25 August 2021

The Government should ignore Pen Farthing’s pleas and focus on saving people, not animals

By

Woe betide our government if a single human being ends up getting trapped in Afghanistan and murdered by the Taliban because resources were directed to evacuate the livestock of an animal rescue centre.

Hopefully that doesn’t happen. And if it does turn out that the private chartered plane waiting to rescue Paul ‘Pen’ Farthing and his menagerie has some spare seats for the men and women actually being targeted by the Taliban, so much the better.

But we should not shrink from calling out Farthing’s risible effort at emotional blackmail. Behold this quote topping a recent human interest piece: “I’m loyal to my dogs – so my country has abandoned me to the Taliban in Afghanistan”.

Except his country did no such thing. He and all his staff got visas. The idea that the UK should dedicate scarce resources (and perhaps even risk the lives of military personnel helping people reach the airport) speaks to a truly vast sense of entitlement – also visible in this shrill demand that the British ambassador stop ‘dragging his feet’ because the Nowzad vets “all have job offers”.

This is so much worse than the story of Geronimo the alpaca, which has many of the same elements but infinitely lower stakes. There, the worst outcome is merely the undermining of the UK’s disease-control policy and exporters and the triumph of an unholy alliance between entitled animal lovers and mawkish newspapers. People are getting shot in Afghanistan.

Worse, it speaks to a genuinely warped set of priorities that it was this zoo that has stirred Western donors enough to scrape together the money for an extra flight out of Kabul.

Is the human suffering not enough? Yesterday, comedian Nazar Mohammad was executed. We have footage of him being apprehended by the Taliban. Every day, more videos and pictures emerge of the carnage around Hamid Karzai International Airport. Despite the Government’s efforts, there seems to be a hard time limit on the evacuation before the United States pulls the plug and leaves thousands of people to fend for themselves.

But fear not. Whilst the country grapples with the question of how to house the tens of thousands of Afghan refugees we’re signed up to take – they’re going to need lots of large family homes, which will do fun things to British politics I’m sure – we’re assured that all the animals of Farthing Wood have people ready to take them when they get here.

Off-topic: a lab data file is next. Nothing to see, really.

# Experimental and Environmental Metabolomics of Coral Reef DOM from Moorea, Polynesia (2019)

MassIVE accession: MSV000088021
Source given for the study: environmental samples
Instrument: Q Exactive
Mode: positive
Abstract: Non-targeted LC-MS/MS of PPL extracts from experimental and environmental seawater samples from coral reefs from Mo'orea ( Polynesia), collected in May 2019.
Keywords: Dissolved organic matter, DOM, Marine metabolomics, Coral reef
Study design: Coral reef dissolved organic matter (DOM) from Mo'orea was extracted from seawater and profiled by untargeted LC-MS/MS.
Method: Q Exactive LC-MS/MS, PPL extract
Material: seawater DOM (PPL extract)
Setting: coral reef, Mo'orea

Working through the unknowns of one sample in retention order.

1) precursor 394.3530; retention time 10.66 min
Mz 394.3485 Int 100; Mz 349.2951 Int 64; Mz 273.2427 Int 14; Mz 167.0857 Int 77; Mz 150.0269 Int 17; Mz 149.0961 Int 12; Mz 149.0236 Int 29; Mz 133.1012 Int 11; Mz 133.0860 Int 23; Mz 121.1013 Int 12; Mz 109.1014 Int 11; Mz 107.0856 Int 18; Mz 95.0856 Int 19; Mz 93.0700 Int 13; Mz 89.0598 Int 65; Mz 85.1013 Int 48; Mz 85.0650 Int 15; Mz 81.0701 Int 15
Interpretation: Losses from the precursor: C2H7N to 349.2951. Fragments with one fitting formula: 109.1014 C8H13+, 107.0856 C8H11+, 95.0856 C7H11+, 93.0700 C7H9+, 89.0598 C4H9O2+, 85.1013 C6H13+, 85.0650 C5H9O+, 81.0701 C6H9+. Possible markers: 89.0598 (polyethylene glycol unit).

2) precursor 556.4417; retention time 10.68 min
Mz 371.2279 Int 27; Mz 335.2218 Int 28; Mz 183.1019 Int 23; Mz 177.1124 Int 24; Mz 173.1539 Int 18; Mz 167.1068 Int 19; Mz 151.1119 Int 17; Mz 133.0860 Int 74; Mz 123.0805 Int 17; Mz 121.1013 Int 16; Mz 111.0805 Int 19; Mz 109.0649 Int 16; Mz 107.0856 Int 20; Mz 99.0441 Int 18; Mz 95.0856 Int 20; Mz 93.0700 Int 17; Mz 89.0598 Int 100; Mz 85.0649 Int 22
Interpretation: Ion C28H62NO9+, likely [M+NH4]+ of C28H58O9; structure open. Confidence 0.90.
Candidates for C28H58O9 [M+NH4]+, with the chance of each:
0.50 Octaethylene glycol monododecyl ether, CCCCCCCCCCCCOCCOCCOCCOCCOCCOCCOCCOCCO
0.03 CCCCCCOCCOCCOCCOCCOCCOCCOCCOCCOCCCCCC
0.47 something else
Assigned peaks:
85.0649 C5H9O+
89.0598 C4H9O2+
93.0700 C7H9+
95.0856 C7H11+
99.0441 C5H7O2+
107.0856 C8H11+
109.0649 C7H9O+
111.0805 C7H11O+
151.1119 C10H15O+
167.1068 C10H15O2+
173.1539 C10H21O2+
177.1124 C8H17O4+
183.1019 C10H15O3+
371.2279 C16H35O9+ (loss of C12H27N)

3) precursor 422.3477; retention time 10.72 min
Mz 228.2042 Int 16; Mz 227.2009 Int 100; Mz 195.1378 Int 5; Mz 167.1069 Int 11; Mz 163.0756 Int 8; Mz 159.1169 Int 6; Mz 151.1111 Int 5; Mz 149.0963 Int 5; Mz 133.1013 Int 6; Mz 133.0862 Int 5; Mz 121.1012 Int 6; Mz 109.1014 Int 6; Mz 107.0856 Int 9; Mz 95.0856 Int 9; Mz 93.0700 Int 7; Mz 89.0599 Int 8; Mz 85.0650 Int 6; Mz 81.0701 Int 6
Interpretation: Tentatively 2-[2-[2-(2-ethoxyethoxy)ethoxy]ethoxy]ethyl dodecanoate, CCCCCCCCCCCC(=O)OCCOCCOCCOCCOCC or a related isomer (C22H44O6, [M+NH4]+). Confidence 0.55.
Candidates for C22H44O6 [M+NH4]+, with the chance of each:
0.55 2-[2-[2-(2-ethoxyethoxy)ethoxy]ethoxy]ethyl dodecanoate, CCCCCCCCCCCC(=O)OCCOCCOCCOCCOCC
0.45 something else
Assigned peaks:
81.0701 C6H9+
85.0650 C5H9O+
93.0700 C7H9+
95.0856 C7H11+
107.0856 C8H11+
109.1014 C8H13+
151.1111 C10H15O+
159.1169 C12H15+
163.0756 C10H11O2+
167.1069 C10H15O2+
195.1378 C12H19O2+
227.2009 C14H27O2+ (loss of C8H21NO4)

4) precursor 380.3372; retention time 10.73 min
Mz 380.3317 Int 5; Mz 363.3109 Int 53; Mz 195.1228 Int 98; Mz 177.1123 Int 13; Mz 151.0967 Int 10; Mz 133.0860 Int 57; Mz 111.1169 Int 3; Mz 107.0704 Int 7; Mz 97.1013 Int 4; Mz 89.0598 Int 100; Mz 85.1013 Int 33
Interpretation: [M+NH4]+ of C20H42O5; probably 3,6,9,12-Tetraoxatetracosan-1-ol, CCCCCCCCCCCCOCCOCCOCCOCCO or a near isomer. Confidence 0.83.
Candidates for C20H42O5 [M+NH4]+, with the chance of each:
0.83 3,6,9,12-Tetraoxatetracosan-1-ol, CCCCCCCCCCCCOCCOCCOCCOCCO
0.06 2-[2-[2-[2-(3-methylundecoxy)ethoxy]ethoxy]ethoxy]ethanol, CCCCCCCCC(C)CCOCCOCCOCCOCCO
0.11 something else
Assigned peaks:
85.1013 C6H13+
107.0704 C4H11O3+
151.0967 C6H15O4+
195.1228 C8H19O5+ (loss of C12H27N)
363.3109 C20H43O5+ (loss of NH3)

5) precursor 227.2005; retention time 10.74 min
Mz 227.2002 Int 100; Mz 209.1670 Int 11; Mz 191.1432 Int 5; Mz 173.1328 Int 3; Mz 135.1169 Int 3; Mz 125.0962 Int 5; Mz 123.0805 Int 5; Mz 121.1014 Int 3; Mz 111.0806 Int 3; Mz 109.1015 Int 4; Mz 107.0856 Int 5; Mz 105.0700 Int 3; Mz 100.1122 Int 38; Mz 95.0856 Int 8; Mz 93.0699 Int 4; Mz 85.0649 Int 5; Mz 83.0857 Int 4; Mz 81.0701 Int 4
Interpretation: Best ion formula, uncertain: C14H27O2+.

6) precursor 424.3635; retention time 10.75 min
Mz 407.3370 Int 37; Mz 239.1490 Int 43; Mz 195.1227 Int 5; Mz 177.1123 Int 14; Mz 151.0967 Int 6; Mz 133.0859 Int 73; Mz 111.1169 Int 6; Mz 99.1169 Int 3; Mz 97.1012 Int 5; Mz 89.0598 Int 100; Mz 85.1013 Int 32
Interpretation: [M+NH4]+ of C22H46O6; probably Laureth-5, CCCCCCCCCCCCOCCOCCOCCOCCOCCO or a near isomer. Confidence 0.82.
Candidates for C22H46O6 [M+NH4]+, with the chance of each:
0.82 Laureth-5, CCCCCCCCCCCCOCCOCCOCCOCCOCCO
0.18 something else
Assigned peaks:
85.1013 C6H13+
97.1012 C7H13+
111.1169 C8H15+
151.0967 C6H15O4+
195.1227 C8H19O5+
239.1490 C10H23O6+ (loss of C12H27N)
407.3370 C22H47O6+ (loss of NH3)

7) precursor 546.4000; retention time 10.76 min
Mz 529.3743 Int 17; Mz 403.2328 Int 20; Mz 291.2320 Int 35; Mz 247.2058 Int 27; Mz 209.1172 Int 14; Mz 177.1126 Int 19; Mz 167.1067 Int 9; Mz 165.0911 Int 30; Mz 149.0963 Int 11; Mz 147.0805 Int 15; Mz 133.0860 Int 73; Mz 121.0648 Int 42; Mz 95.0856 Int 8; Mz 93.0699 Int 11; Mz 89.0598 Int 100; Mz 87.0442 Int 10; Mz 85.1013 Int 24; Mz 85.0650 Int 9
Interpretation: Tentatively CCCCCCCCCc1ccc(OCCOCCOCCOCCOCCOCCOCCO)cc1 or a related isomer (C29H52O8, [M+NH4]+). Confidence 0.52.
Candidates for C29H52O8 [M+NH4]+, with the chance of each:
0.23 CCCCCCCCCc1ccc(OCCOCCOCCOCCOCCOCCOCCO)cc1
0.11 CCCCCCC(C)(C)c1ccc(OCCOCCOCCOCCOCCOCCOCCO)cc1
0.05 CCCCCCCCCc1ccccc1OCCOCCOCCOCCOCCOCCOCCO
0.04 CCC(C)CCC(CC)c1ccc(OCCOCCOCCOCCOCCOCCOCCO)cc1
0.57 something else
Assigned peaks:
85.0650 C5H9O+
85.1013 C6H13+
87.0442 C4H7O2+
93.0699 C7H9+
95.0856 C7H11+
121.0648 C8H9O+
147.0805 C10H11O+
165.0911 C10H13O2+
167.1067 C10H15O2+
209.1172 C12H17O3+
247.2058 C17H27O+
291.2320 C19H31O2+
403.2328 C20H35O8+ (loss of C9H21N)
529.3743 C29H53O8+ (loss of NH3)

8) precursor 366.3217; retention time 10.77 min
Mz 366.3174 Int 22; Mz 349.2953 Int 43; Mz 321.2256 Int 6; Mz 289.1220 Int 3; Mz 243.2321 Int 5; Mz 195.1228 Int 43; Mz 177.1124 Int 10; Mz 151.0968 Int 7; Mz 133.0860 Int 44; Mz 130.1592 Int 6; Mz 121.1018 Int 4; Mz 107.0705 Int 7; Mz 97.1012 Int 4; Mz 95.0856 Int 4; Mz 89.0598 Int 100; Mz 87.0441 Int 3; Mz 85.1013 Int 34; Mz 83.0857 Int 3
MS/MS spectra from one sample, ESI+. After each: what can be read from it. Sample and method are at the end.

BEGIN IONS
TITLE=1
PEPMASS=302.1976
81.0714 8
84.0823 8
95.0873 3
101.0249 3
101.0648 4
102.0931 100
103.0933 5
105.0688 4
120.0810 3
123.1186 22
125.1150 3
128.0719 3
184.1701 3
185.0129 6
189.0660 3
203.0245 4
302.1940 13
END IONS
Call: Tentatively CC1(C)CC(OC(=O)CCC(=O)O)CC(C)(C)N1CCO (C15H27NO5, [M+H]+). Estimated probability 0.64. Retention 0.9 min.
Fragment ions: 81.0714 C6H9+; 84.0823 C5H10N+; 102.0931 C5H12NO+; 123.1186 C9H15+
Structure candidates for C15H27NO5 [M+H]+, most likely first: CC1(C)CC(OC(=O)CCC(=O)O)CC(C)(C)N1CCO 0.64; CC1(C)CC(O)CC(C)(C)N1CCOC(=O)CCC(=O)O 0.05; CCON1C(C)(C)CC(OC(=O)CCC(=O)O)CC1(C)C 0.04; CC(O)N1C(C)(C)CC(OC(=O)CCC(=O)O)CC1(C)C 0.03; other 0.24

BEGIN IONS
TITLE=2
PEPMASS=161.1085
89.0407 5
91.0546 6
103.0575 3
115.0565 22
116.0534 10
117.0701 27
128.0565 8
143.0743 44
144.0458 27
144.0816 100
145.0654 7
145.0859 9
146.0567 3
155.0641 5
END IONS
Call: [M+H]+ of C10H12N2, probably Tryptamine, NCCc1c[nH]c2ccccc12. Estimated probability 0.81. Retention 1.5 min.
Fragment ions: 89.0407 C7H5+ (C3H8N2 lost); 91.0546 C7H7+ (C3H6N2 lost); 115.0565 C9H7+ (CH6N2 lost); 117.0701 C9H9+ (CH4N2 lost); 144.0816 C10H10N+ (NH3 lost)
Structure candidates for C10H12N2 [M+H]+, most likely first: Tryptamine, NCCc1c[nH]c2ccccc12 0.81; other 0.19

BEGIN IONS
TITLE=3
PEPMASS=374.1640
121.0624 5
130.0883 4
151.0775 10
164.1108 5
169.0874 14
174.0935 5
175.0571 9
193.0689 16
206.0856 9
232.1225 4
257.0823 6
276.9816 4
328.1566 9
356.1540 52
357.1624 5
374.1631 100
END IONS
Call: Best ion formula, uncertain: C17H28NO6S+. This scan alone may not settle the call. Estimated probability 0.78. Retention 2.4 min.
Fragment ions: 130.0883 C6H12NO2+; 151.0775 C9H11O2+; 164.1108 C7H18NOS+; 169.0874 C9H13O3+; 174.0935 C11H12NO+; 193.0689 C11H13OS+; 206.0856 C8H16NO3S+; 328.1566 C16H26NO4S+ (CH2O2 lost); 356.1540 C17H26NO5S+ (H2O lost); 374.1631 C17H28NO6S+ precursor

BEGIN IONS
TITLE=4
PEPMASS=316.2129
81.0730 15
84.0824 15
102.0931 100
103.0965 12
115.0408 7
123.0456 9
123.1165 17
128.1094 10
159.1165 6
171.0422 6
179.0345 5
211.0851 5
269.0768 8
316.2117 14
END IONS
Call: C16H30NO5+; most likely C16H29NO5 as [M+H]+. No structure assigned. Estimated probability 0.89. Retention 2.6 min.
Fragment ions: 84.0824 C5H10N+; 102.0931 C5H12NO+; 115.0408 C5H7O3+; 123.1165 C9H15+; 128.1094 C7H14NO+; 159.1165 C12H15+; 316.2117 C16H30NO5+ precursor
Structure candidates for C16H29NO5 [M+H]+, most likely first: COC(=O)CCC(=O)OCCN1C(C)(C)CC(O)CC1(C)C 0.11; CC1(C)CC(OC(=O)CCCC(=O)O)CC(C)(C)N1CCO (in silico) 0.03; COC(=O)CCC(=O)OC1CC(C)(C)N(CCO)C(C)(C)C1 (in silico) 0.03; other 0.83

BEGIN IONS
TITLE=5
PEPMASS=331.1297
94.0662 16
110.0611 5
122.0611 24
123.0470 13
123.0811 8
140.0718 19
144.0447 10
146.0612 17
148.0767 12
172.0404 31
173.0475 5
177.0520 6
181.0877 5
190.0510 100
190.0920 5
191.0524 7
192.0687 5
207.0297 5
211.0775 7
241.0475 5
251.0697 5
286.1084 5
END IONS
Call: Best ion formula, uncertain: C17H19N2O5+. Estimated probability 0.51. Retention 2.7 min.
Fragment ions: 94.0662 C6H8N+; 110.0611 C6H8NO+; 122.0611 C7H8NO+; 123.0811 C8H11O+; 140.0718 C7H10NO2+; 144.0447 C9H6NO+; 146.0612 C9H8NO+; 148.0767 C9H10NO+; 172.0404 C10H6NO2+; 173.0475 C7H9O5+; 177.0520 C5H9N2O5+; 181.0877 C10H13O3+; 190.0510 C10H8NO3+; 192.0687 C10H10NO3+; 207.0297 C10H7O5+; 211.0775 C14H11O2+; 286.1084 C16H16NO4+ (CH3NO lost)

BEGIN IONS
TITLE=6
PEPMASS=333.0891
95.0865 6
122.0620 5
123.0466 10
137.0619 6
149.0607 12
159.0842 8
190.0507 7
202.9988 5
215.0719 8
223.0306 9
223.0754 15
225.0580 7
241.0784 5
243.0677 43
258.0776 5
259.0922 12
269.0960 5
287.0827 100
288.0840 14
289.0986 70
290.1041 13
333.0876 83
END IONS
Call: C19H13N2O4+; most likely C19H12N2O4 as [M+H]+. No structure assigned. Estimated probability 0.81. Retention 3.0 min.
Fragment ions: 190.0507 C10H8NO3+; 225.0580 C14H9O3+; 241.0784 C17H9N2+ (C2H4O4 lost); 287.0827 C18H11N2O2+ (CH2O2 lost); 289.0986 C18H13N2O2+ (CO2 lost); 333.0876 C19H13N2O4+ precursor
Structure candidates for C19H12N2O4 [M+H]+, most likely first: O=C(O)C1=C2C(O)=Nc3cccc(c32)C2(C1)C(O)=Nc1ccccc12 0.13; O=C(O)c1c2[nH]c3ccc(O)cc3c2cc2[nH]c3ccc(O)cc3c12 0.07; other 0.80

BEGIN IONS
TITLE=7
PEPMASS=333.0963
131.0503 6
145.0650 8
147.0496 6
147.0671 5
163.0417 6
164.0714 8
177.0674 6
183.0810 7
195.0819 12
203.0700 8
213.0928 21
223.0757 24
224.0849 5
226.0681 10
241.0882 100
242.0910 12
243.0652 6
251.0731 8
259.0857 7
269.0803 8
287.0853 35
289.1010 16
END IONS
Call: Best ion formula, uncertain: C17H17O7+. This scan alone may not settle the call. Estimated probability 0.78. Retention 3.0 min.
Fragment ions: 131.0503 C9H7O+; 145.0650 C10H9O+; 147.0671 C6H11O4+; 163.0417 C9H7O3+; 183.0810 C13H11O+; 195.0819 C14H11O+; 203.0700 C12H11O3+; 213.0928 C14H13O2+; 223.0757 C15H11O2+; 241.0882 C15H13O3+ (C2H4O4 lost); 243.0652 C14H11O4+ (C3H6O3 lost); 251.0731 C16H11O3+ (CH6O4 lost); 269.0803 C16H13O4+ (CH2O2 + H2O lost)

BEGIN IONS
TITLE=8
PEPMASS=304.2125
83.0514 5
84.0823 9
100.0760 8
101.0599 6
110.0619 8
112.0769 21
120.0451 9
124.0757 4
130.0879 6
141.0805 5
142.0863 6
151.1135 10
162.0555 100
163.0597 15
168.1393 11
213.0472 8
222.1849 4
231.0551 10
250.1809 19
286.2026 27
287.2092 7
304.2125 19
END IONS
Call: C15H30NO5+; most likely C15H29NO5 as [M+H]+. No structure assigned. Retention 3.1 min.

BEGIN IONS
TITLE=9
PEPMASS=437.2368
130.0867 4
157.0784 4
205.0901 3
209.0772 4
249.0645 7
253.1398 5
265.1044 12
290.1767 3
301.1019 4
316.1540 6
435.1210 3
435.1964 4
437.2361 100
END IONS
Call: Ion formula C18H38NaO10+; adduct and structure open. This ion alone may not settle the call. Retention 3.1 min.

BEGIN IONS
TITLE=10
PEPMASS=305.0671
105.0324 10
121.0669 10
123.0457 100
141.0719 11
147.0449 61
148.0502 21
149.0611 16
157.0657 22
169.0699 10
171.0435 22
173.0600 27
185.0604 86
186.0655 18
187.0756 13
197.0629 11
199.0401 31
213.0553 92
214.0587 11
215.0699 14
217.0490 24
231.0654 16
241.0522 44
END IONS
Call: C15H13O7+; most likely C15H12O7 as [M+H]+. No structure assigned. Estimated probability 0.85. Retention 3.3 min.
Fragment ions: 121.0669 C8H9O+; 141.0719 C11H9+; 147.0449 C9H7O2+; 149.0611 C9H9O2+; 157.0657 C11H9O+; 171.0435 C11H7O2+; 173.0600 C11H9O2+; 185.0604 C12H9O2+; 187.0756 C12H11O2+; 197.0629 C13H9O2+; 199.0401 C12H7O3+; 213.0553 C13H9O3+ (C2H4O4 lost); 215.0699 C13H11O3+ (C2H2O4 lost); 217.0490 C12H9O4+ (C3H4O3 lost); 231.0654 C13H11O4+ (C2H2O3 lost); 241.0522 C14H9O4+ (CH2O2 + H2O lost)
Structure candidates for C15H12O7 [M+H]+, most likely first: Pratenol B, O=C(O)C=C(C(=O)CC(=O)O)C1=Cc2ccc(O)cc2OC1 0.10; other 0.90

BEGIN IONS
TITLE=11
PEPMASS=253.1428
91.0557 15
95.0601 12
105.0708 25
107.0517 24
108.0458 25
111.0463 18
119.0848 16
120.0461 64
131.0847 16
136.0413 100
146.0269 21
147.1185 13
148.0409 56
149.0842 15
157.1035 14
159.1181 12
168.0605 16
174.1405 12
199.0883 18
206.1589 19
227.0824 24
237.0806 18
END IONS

(While we’re at it, is anyone going to check them for diseases on the way in? Or has Defra got too much on its plate trying to deal with Geronimo?)

Such attitudes towards animals aren’t new, of course. Indeed, you can probably trace the human tendency to behave absurdly over animals back to Caligula putting his horse in the senate. But it rankles in modern Britain because it is just so emblematic of a class of people who are just fundamentally unserious about this country’s long-term prosperity. 

It isn’t just gambling our entire meat export sector against one cute animal. It’s demanding the Government hose hundreds of millions of pounds putting HS2 in a tunnel to spare the Cubbington Pear tree. Or voting Liberal Democrat in Chesham and Amersham, a seat which is pretty much just two tube stations surrounded by fields, because you’re worried the Conservatives might build some houses there.

Or, indeed, protesting against nuclear power, or demanding that the Government adopt an environmental strategy that eschews economic growth. It’s no coincidence, surely, that the majority of people arrested in connection with Extinction Rebellion’s sundry excesses tend to the grey. After all, they basically want the country run on the principles of a retirement community.

So here’s a short manifesto for the young people of Britain: kill the alpaca, save the humans, split the atom, finish the railway, and build the damn houses. Where’s our Saruman when we need him?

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Henry Hill is News Editor of ConservativeHome.

Columns are the author's own opinion and do not necessarily reflect the views of CapX.